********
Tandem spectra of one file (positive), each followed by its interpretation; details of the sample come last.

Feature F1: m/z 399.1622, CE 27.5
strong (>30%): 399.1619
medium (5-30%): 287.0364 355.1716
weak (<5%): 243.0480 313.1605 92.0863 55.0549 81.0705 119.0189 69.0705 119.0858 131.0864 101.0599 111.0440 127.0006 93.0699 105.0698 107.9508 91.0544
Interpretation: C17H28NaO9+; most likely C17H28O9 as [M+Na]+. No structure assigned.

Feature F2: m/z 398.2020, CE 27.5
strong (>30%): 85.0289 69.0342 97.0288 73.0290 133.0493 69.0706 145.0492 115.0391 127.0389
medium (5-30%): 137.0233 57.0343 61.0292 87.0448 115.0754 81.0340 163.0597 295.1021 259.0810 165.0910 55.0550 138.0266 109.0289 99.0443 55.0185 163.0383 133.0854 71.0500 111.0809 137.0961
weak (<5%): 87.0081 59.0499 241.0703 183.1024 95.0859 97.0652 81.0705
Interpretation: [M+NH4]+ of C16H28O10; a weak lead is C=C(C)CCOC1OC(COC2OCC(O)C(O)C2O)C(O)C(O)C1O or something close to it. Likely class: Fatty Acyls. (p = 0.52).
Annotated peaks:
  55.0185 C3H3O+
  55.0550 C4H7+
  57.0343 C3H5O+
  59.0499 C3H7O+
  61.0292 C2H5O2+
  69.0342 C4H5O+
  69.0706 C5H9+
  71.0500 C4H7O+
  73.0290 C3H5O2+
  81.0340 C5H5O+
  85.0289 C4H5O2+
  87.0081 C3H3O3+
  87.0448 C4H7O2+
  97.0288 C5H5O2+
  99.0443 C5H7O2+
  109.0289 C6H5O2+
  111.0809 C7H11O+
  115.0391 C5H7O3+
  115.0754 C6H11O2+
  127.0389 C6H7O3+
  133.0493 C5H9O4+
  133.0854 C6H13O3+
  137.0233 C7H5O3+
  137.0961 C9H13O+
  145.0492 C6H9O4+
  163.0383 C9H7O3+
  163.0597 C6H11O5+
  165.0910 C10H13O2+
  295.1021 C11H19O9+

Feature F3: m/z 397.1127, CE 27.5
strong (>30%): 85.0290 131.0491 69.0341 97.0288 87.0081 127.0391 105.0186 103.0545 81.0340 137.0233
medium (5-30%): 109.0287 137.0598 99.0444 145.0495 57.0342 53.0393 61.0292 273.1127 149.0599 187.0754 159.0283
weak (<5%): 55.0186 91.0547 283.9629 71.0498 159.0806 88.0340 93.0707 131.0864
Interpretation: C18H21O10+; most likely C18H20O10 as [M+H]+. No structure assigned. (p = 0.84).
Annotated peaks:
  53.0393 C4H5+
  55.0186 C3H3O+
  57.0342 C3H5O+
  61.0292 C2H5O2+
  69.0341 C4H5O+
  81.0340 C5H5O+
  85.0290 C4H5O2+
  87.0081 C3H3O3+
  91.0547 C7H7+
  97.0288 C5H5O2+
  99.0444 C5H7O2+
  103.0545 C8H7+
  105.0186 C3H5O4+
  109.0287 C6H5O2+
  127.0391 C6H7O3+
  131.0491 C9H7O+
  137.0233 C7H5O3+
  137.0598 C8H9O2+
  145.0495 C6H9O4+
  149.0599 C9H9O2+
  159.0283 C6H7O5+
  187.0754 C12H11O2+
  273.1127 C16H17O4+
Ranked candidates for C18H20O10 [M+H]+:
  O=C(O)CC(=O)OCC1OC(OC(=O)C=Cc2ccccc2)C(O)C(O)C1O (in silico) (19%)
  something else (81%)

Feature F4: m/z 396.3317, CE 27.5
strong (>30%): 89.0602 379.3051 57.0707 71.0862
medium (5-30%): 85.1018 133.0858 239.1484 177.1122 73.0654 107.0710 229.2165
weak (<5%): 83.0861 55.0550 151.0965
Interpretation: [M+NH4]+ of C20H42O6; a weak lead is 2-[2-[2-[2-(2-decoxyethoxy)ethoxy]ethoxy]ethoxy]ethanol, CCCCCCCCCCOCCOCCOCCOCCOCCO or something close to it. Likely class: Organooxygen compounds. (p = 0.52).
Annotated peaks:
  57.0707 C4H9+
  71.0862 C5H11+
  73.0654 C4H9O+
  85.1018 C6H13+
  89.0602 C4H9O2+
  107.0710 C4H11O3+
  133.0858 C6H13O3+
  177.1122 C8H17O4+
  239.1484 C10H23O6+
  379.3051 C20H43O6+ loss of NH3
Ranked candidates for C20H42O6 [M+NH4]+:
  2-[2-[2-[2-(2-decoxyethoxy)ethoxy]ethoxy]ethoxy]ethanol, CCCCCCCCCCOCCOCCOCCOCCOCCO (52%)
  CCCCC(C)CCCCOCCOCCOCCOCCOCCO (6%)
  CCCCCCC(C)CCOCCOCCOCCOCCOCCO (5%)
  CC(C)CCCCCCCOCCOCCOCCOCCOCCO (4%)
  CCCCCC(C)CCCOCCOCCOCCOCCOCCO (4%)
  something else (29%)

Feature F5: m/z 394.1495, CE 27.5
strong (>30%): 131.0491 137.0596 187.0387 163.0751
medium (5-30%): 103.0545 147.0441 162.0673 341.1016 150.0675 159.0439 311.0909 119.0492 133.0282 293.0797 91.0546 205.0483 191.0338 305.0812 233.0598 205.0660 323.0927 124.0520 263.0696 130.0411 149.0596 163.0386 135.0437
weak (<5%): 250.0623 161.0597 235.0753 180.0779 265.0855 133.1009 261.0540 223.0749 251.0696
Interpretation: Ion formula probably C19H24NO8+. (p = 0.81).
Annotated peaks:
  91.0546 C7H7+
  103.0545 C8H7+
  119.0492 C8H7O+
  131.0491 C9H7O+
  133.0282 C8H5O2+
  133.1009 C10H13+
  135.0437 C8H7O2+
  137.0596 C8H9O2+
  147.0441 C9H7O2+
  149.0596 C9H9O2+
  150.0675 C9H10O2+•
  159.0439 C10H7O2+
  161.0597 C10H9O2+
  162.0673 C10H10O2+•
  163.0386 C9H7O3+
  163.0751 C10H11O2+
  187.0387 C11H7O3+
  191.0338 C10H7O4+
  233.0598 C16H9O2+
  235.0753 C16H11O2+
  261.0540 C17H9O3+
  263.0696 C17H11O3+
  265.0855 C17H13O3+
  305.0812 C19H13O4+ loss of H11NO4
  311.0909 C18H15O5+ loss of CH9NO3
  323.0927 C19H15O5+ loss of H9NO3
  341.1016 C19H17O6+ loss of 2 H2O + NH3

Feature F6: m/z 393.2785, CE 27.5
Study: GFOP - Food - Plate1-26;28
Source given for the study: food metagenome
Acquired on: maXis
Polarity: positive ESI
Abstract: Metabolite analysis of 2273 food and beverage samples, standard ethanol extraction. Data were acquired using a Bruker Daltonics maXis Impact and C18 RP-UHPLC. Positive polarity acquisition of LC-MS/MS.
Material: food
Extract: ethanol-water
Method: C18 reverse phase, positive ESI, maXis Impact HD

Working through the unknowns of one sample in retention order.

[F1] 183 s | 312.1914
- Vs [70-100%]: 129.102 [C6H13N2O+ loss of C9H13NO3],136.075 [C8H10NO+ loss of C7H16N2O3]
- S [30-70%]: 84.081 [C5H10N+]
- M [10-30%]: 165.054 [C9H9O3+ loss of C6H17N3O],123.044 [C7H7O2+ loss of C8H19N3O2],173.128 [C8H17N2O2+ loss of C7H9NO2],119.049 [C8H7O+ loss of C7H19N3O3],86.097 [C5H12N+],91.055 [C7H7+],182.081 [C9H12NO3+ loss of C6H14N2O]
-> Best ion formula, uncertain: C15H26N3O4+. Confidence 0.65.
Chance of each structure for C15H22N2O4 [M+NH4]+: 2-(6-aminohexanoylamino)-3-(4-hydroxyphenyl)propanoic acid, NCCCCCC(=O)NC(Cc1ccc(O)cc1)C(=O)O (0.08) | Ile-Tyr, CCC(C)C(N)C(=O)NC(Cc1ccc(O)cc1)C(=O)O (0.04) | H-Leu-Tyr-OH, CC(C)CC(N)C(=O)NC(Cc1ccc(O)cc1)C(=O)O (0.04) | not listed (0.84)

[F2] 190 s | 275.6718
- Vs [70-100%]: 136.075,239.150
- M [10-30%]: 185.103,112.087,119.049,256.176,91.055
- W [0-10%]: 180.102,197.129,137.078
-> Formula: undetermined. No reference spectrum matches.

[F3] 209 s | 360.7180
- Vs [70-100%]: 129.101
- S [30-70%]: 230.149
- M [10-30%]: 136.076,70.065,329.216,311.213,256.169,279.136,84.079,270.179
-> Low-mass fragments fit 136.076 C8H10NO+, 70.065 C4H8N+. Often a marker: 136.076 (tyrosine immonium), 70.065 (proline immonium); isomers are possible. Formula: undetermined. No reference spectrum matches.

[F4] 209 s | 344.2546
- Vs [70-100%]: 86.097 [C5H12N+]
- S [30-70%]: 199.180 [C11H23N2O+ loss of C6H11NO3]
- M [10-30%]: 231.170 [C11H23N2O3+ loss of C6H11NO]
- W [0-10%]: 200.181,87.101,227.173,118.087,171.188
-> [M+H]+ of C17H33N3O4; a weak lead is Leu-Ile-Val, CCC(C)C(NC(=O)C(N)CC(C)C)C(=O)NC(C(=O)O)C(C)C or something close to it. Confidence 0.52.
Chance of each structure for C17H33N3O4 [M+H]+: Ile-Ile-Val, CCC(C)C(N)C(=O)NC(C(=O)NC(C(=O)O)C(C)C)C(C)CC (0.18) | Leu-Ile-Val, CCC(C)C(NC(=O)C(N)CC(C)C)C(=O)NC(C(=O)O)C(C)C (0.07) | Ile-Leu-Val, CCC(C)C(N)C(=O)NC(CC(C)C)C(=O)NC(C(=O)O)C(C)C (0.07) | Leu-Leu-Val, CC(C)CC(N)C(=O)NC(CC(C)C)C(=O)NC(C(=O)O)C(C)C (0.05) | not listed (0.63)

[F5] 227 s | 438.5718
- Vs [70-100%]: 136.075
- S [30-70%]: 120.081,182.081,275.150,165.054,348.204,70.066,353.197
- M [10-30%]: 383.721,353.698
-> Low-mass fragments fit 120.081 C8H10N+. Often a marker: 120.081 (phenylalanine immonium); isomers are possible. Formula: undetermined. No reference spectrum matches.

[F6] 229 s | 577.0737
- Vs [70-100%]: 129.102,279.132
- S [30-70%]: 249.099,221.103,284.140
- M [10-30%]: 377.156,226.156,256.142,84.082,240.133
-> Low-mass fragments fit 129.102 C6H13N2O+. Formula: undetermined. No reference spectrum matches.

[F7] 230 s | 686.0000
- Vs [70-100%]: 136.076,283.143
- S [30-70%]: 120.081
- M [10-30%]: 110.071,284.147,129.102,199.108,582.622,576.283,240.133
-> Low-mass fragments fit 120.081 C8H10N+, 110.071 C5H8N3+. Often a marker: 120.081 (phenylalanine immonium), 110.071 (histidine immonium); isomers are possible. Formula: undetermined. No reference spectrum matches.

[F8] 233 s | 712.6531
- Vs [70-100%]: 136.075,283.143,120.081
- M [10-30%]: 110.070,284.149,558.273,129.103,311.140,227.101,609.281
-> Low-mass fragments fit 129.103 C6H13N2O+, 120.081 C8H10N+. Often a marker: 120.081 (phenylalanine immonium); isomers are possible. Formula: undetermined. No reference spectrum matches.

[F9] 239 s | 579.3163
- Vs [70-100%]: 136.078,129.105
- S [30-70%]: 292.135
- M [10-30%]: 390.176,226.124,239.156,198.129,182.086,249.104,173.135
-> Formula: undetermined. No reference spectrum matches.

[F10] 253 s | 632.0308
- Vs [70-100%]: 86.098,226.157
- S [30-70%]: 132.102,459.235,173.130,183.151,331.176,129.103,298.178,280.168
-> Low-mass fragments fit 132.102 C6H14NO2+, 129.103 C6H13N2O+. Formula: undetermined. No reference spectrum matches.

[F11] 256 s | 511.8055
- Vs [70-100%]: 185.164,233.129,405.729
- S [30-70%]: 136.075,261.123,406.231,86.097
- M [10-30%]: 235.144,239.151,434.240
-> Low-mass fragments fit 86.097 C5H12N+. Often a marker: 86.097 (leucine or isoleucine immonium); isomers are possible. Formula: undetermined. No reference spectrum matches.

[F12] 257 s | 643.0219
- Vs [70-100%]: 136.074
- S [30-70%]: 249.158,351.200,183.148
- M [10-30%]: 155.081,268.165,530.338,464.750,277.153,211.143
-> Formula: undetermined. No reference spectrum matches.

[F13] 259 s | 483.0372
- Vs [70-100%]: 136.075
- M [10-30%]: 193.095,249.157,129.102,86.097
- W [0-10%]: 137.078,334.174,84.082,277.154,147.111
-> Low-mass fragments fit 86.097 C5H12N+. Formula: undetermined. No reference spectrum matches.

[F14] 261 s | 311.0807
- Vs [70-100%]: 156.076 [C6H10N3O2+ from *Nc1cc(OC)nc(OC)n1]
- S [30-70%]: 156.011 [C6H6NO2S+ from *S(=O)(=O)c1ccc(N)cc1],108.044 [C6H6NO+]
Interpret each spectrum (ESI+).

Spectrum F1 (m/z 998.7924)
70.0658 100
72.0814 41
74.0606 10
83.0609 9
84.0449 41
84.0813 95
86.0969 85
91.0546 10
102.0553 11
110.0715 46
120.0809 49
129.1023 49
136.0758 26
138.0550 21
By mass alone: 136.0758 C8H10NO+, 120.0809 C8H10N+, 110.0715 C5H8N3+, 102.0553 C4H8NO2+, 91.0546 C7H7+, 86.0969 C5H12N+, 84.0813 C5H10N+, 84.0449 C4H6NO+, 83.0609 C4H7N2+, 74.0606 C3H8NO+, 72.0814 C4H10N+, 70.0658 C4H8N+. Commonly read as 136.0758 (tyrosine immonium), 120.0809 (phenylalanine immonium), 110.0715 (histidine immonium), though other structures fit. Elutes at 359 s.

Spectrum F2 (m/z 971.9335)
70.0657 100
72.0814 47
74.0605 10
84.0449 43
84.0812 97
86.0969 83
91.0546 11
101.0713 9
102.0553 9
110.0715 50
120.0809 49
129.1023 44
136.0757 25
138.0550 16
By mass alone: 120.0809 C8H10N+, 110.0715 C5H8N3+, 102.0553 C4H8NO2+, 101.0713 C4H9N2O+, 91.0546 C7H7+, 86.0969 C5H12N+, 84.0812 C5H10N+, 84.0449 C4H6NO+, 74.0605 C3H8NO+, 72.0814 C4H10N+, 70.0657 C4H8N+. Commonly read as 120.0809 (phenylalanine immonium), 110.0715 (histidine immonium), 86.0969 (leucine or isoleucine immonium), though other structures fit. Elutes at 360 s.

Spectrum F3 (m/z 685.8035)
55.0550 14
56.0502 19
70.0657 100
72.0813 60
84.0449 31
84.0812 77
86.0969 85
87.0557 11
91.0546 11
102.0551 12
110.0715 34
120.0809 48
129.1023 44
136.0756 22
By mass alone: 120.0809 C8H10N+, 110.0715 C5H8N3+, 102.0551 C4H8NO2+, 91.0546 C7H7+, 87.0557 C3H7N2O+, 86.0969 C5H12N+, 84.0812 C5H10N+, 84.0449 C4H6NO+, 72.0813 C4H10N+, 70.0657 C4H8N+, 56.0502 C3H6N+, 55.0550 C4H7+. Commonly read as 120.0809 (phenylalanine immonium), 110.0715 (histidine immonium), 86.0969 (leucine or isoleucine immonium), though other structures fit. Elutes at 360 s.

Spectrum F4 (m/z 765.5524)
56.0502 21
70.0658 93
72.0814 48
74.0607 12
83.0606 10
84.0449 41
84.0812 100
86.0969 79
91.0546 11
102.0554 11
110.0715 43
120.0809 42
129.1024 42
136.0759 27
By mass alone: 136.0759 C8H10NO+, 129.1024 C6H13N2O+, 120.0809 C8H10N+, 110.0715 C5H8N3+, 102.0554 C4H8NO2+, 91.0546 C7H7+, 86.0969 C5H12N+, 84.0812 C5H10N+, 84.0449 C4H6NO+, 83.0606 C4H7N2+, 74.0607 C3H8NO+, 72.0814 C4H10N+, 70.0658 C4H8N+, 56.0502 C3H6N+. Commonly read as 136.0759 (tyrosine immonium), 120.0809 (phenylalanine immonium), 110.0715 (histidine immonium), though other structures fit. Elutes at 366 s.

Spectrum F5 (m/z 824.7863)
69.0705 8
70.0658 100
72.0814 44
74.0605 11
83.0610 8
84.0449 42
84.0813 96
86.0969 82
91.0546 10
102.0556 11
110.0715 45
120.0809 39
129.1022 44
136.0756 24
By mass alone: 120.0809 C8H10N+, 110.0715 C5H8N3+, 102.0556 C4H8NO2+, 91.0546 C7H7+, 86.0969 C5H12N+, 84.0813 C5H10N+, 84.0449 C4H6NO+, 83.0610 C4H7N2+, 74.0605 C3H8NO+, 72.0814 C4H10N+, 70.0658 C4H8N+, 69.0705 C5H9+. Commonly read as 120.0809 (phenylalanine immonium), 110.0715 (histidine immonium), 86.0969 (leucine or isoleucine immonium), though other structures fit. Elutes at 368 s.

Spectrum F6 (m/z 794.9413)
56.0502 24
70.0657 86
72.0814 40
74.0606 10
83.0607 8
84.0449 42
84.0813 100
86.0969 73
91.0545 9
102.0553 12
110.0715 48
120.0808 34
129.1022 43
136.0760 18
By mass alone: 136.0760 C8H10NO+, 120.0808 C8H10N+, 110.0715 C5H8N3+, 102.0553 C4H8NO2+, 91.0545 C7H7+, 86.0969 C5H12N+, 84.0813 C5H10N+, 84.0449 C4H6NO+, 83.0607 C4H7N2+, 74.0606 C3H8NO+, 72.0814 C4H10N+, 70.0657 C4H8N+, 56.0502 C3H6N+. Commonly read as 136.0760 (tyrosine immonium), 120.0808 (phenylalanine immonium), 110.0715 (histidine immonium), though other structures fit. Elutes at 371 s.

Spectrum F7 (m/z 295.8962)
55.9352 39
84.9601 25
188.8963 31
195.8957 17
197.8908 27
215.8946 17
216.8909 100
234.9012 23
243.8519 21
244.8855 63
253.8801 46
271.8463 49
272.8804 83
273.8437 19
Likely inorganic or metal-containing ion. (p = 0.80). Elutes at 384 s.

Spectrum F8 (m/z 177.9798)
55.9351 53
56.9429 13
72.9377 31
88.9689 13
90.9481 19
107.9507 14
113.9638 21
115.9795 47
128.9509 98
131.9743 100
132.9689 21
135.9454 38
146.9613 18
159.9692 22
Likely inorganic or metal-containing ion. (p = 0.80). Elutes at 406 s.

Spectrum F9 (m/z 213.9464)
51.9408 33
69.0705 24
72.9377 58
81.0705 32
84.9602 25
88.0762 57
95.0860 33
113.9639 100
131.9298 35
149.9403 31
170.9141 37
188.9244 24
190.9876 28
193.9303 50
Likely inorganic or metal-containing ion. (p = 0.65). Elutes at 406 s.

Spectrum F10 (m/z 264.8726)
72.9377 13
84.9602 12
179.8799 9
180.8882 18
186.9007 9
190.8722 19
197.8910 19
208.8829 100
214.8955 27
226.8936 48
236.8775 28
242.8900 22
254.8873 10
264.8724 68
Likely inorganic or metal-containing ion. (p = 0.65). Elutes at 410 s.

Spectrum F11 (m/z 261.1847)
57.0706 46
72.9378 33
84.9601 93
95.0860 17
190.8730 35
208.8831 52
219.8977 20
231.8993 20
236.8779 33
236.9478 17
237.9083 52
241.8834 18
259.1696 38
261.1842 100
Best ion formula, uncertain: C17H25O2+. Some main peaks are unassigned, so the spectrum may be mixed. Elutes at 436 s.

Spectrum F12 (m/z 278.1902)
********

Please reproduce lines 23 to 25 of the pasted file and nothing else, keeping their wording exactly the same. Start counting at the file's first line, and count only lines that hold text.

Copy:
  85.0289 C4H5O2+
  87.0081 C3H3O3+
  87.0448 C4H7O2+